David A. Baah, Ph.D. (2013)


Dissertation Topic: Microfluidic Synthesis of Non-Spherical Microparticles
Major Professor: Dr. Tamara Floyd-Smith, Professor of Chemical Engineering
MS: Chemistry, Tuskegee University
BS: Chemistry, Kwame Nkrumah University of Science and Technology, Ghana
Employment: Research Associate, Tuskegee University


Dissertation Abstract:

The synthesis of non-spherical micron and nano-sized particles and their composites has been spurred by their application in select areas of optics, wear resistance, personnel protection, chemical mechanical polishing and biomedicine.  Although the synthesis of highly monodisperse non-spherical particles with tunable functionalities has been a great challenge, microfluidics technology offers a unique opportunity towards the synthesis of these particles. 

In this study, the synthesis of two-dimensionally extruded polymeric, polymer-nanoparticle composite, and ceramic non-spherical particles using Stop Flow Lithography (SFL) is described.  Precursor suspensions of poly(ethylene glycol) diacrylate, 2-hydroxy-2-methylpropiophenone and SiO2 or Al2O3 are prepared.  The precursor suspension flows through a microfluidic device mounted on an upright microscope and is polymerized in an automated process.  A photomask patterned with transparent geometric features, that define the cross-sectional shapes of the particles, masks UV light to synthesize the particles.  The particle axial dimension was controlled using three different channel depth devices (60-80, 100-150, and 220-250 µm), and the cross sectional area was controlled using a 10X or 20X magnification objective lens.  A library of polymeric and composite particles with varying shape and size was synthesized.  The corresponding inorganic SiO2 and Al2O3 particles were obtained through polymer burn-off and sintering of the composites.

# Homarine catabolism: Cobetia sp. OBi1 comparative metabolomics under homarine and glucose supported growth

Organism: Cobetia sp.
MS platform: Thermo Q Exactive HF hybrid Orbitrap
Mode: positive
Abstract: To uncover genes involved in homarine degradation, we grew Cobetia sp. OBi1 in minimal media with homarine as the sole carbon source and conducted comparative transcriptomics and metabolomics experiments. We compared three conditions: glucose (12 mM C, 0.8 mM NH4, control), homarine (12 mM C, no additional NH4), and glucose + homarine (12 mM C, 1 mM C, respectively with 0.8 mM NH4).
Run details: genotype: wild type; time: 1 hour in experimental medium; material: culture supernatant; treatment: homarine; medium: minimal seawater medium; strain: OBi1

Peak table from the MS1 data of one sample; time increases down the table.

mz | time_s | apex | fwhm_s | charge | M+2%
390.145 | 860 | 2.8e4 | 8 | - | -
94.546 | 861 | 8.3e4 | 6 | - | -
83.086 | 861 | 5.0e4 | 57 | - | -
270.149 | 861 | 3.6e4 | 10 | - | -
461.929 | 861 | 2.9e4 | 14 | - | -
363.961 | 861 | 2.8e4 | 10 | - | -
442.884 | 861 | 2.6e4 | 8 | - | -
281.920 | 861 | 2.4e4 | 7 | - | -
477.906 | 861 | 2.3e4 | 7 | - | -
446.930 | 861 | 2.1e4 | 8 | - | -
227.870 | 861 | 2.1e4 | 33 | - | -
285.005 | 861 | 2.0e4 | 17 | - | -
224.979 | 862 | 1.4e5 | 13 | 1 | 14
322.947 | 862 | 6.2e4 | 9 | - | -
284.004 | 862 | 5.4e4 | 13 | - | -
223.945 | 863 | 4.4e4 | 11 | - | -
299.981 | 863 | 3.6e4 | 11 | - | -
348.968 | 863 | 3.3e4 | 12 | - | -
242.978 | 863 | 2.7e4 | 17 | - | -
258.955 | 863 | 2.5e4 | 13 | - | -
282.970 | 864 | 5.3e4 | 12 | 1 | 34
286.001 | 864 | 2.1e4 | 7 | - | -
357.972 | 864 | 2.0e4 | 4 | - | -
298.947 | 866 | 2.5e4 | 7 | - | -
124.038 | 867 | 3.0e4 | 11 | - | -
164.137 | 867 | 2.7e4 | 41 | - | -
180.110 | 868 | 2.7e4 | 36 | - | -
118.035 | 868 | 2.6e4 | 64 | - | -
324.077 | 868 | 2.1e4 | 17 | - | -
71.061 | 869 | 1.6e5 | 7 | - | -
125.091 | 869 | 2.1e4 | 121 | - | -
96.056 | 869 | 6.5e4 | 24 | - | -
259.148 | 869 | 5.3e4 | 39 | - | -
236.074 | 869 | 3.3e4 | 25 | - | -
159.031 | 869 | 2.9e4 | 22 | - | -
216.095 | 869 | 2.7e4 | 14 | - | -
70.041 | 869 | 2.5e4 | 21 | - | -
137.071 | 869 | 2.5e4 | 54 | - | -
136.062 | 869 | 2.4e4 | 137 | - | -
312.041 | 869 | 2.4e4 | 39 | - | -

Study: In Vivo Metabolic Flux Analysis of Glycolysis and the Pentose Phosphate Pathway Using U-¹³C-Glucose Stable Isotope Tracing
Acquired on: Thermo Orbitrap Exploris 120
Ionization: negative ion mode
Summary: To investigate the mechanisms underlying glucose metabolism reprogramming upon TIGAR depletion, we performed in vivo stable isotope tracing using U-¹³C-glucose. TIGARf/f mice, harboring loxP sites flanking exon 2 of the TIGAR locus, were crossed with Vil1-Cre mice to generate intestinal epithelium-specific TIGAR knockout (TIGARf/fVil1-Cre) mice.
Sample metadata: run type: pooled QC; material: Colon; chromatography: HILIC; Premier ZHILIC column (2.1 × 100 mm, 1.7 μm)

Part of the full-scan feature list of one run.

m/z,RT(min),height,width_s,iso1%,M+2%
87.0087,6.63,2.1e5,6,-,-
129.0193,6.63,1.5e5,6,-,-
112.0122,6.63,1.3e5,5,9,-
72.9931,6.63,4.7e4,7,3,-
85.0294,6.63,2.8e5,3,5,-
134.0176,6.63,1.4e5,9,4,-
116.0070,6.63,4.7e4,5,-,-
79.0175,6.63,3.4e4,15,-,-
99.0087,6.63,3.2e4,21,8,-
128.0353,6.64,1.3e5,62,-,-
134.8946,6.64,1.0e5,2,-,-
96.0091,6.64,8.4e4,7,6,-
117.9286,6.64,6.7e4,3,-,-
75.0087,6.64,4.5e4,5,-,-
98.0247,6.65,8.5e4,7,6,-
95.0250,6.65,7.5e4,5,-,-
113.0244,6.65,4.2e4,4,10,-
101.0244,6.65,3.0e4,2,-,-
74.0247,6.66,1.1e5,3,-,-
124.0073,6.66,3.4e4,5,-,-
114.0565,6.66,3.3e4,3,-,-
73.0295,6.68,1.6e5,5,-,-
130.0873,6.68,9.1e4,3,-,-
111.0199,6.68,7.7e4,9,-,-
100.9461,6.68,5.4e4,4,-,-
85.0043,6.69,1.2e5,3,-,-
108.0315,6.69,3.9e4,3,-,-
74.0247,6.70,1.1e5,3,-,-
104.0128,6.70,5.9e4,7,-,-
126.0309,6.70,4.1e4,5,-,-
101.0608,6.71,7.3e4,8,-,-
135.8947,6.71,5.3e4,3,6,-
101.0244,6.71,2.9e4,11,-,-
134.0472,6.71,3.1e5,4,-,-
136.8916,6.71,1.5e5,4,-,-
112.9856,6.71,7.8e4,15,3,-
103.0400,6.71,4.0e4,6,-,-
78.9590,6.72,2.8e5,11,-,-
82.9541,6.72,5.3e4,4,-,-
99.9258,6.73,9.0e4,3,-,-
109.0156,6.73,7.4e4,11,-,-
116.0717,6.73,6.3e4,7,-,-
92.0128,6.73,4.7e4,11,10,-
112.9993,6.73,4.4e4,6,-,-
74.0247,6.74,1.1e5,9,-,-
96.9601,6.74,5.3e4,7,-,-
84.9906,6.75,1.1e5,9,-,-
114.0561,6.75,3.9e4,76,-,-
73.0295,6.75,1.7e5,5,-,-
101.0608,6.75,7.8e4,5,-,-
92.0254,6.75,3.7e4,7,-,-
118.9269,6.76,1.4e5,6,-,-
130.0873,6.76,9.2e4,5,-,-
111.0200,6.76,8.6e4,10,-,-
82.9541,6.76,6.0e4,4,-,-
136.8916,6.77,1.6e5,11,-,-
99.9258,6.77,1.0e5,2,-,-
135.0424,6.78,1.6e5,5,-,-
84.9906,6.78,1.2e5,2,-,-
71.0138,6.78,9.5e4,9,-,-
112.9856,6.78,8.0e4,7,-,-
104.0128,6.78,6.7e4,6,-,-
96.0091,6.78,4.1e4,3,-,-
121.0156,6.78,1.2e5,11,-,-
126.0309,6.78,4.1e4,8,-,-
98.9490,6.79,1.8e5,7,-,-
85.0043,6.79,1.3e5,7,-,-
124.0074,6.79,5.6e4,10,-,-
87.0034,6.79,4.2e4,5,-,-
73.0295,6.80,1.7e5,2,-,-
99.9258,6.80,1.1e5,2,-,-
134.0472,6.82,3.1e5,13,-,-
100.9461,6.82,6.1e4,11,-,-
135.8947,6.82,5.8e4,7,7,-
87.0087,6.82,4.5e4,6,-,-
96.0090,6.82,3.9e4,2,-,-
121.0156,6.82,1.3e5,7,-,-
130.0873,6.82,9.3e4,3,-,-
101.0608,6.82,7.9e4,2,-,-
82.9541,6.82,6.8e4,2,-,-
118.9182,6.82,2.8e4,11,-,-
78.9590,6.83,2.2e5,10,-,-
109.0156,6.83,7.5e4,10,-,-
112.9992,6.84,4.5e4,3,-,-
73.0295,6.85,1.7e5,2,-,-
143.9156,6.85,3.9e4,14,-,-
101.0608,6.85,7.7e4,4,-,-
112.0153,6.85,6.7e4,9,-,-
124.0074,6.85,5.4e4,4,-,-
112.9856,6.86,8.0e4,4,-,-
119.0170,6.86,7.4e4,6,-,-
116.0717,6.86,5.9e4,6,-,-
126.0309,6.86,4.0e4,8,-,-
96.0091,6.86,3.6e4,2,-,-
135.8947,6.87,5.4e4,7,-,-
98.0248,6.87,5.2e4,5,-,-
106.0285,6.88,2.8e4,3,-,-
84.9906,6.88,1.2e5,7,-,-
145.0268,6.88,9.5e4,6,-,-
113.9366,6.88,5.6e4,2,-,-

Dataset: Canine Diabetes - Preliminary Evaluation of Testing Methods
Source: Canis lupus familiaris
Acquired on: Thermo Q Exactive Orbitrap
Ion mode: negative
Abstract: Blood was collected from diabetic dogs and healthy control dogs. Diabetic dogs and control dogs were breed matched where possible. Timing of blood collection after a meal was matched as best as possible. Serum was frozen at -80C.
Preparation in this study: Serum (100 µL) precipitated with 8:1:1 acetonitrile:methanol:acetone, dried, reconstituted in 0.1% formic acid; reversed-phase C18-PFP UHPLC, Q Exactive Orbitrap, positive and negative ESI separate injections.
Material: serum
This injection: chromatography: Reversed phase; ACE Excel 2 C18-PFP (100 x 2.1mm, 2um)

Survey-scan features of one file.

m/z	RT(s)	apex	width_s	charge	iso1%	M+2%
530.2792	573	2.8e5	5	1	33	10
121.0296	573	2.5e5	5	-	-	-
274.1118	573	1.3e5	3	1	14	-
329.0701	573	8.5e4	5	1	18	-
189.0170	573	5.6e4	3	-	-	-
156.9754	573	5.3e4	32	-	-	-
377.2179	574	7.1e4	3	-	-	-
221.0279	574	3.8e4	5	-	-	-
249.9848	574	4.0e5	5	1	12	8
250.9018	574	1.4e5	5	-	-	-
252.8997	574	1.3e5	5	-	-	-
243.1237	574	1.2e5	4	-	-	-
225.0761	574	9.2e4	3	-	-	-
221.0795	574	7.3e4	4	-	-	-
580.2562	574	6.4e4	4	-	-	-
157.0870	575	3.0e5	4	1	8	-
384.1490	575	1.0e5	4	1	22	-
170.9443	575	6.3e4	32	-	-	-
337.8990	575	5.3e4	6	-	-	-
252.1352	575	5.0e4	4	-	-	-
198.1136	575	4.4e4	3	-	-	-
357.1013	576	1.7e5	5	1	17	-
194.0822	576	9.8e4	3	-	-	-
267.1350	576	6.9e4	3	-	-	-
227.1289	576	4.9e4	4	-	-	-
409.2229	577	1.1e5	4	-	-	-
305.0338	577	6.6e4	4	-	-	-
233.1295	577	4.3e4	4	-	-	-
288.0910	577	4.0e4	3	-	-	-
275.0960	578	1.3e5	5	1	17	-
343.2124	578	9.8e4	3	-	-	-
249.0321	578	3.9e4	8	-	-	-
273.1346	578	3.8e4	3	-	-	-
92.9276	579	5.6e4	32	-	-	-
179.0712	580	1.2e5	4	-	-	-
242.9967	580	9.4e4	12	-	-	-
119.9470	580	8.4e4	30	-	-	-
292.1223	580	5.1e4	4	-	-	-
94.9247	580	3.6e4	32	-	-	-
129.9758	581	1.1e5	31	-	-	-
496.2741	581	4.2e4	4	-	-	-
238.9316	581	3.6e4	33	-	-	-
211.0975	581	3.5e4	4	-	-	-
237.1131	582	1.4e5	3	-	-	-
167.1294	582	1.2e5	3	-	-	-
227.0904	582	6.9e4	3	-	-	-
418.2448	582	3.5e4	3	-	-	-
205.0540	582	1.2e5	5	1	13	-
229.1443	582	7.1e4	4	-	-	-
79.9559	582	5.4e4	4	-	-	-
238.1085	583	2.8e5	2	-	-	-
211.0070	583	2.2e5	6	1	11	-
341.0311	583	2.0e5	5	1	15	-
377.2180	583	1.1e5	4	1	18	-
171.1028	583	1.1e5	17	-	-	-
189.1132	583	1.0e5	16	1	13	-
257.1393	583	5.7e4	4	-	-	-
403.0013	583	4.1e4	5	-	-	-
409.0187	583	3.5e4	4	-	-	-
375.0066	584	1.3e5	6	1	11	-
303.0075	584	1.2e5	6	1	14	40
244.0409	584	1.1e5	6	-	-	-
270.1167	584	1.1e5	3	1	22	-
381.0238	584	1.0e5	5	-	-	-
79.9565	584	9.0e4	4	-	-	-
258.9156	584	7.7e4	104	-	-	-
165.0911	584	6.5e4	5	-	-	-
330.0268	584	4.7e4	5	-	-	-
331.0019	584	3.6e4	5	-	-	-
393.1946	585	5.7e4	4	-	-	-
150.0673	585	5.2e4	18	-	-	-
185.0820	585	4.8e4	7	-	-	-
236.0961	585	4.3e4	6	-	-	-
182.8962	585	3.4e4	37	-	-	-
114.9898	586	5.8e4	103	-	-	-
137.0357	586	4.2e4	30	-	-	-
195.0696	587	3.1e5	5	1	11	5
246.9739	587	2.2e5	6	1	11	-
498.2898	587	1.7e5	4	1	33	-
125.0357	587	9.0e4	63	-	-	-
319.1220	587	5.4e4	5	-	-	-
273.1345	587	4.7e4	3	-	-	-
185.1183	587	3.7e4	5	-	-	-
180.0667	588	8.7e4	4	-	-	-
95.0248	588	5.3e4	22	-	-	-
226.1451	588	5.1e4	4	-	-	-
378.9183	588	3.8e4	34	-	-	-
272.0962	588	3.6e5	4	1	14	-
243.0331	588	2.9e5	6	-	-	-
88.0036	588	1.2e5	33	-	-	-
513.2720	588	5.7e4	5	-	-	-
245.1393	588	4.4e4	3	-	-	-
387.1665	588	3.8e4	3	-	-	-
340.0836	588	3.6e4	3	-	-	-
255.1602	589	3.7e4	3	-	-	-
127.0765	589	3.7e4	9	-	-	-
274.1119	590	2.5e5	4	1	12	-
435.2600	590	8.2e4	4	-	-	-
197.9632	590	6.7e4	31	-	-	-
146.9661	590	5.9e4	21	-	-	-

This work is significant for several reasons.  First, an automated SFL method was demonstrated in collaboration with the SFL pioneers.  Next, the solvent-free, bulk collection of high fidelity polymeric particles was demonstrated, and the limits of the SFL method were explored.  Lastly, for the first time, the SFL-assisted synthesis of Al2O3 microparticles was demonstrated thereby extending the applications of microfluidics particle synthesis to the area of abrasives.